skip to Main Content

Why Millennials Buy

Why millennials buyWant to know why millennials buy? For that matter, want to know why any demographic cohort buys? New research from eMarketer and Harris Interactive might point the way.

Now, I’ve mentioned this research before (notably in last week’s e-commerce link digest), but it’s worth digging into in some detail. Essentially, Harris Interactive asked consumers what they would do if they won $100,000. Because of the size and growing importance of the Millennial segment, eMarketer chose to focus on that cohort, noting:

“…June 2014 research also by Harris Interactive confirmed that millennials were savers—or at least wanted to be. Fully 64% of US internet users ages 18 to 36 planned to save or invest more money in the next six months—the most popular spending change among respondents in that group.”

What’s really notable in the poll, though, is how strikingly similar the responses were regardless of age. “Pay off existing debt/loans,” “Save for a rainy day fund/unexpected expenses,” and “Invest towards my retirement” represented the top three responses among Millennials, Gen X, and Baby Boomers. (To be fair, saving for retirement just barely beat out “Buy a car” among millennials, but the basic point remains).

Anyone familiar with Keynes’ “paradox of thrift” will recognize the inherent problem if everyone saves at the same time[*], and may be a contributing factor to the continued slow economy in many industries.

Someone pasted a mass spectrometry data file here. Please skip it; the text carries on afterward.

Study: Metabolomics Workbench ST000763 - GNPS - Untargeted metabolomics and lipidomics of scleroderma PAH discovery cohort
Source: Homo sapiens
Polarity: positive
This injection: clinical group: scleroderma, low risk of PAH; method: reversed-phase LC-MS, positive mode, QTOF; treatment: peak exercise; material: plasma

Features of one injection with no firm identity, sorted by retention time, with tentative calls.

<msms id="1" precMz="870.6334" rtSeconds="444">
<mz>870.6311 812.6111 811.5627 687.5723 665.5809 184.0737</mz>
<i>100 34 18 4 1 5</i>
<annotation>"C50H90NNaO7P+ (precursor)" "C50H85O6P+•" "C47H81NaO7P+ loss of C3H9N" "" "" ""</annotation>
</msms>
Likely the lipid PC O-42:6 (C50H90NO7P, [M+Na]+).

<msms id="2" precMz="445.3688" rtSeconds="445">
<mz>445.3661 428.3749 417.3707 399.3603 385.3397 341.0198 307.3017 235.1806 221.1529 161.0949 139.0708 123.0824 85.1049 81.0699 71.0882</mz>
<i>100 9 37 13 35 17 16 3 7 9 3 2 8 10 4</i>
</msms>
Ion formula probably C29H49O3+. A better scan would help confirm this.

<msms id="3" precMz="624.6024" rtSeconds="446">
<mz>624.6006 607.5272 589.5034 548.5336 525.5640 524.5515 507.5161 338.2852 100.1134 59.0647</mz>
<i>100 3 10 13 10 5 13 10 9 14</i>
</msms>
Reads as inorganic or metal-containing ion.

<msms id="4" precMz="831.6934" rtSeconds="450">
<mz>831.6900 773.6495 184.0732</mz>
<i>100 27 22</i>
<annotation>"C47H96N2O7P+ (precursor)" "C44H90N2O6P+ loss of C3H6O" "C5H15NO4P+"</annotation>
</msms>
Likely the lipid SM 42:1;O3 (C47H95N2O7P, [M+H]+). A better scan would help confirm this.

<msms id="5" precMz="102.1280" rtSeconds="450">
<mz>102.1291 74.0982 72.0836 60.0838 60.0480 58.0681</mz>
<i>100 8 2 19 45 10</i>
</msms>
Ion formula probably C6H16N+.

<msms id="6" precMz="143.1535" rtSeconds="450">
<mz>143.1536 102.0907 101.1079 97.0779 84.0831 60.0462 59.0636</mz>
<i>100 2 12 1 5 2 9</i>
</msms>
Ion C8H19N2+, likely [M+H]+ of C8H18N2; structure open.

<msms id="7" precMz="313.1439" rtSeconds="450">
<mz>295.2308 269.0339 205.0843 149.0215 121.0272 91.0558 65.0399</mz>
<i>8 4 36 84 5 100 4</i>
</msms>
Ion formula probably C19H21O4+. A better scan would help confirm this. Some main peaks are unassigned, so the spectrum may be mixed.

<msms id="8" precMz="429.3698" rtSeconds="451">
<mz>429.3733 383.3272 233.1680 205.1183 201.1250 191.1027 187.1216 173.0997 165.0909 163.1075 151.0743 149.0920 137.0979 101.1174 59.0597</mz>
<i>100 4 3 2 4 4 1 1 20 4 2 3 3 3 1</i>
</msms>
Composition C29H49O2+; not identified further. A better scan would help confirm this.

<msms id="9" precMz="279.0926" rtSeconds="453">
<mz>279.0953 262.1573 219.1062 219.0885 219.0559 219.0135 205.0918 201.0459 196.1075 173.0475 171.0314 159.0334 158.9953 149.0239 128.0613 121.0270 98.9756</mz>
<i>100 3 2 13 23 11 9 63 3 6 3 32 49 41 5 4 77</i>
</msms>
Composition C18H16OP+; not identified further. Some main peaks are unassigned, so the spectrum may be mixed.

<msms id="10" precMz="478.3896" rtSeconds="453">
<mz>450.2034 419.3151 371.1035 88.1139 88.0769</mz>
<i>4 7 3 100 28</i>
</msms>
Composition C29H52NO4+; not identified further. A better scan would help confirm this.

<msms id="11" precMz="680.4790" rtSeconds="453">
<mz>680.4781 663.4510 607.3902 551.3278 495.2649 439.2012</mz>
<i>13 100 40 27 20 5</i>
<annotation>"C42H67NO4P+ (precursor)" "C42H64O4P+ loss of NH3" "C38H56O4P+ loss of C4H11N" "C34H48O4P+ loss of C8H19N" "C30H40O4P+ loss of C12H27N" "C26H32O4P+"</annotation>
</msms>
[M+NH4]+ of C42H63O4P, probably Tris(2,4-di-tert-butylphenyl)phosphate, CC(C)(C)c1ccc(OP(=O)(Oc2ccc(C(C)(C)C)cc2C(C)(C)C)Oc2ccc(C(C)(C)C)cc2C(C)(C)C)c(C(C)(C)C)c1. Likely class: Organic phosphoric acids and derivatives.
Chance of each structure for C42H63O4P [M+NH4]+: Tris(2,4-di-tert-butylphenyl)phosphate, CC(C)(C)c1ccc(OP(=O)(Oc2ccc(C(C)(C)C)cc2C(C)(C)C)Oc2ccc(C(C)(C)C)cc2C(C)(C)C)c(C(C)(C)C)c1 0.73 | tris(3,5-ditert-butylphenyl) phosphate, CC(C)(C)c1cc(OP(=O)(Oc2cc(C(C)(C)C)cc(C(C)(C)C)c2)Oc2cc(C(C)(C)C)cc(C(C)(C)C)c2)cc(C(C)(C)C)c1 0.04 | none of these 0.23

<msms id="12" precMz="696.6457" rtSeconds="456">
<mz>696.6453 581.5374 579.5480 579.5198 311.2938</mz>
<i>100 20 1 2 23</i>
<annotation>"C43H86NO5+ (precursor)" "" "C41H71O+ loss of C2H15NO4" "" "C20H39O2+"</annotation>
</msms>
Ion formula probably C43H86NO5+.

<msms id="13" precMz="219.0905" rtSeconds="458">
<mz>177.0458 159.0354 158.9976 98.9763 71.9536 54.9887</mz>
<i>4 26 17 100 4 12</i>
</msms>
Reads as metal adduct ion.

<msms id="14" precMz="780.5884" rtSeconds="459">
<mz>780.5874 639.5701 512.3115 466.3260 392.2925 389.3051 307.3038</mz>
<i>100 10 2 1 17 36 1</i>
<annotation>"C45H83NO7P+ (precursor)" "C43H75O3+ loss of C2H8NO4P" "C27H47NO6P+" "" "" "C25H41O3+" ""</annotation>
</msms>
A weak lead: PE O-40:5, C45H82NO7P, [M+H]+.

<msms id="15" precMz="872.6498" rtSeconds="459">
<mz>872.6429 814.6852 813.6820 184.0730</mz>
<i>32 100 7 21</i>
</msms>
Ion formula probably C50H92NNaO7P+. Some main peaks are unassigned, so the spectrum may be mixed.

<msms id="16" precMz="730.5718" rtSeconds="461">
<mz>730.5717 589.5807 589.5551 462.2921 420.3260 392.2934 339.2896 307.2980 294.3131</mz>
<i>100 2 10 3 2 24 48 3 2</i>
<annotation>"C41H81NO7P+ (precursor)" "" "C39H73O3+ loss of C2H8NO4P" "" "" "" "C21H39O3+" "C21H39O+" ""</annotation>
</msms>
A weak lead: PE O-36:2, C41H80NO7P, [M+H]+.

Economics aside, the fact remains that you won’t help millennials buy your products or services — or any other segment for that matter — if you don’t offer real value for their money. Just don’t confuse “value” with “low prices.”

Running the “Race to Zero”

Many businesses respond to tough times by simply lowering prices, trying to convince their customers that they’re the right choice because their products and services aren’t very expensive. Let me be clear: This is a terrible idea. This approach, which I call “the race to zero,” represents a race you simply can’t win. With the radical transparency offered by the Internet and mobile — where most of your customers now know more about your products, services, and prices than your employees do — you simply can’t outrun your competition that way. Too many industries have spent the last few years teaching customers that if they just keep looking, they’ll find a better deal. And that’s exactly what customers have done.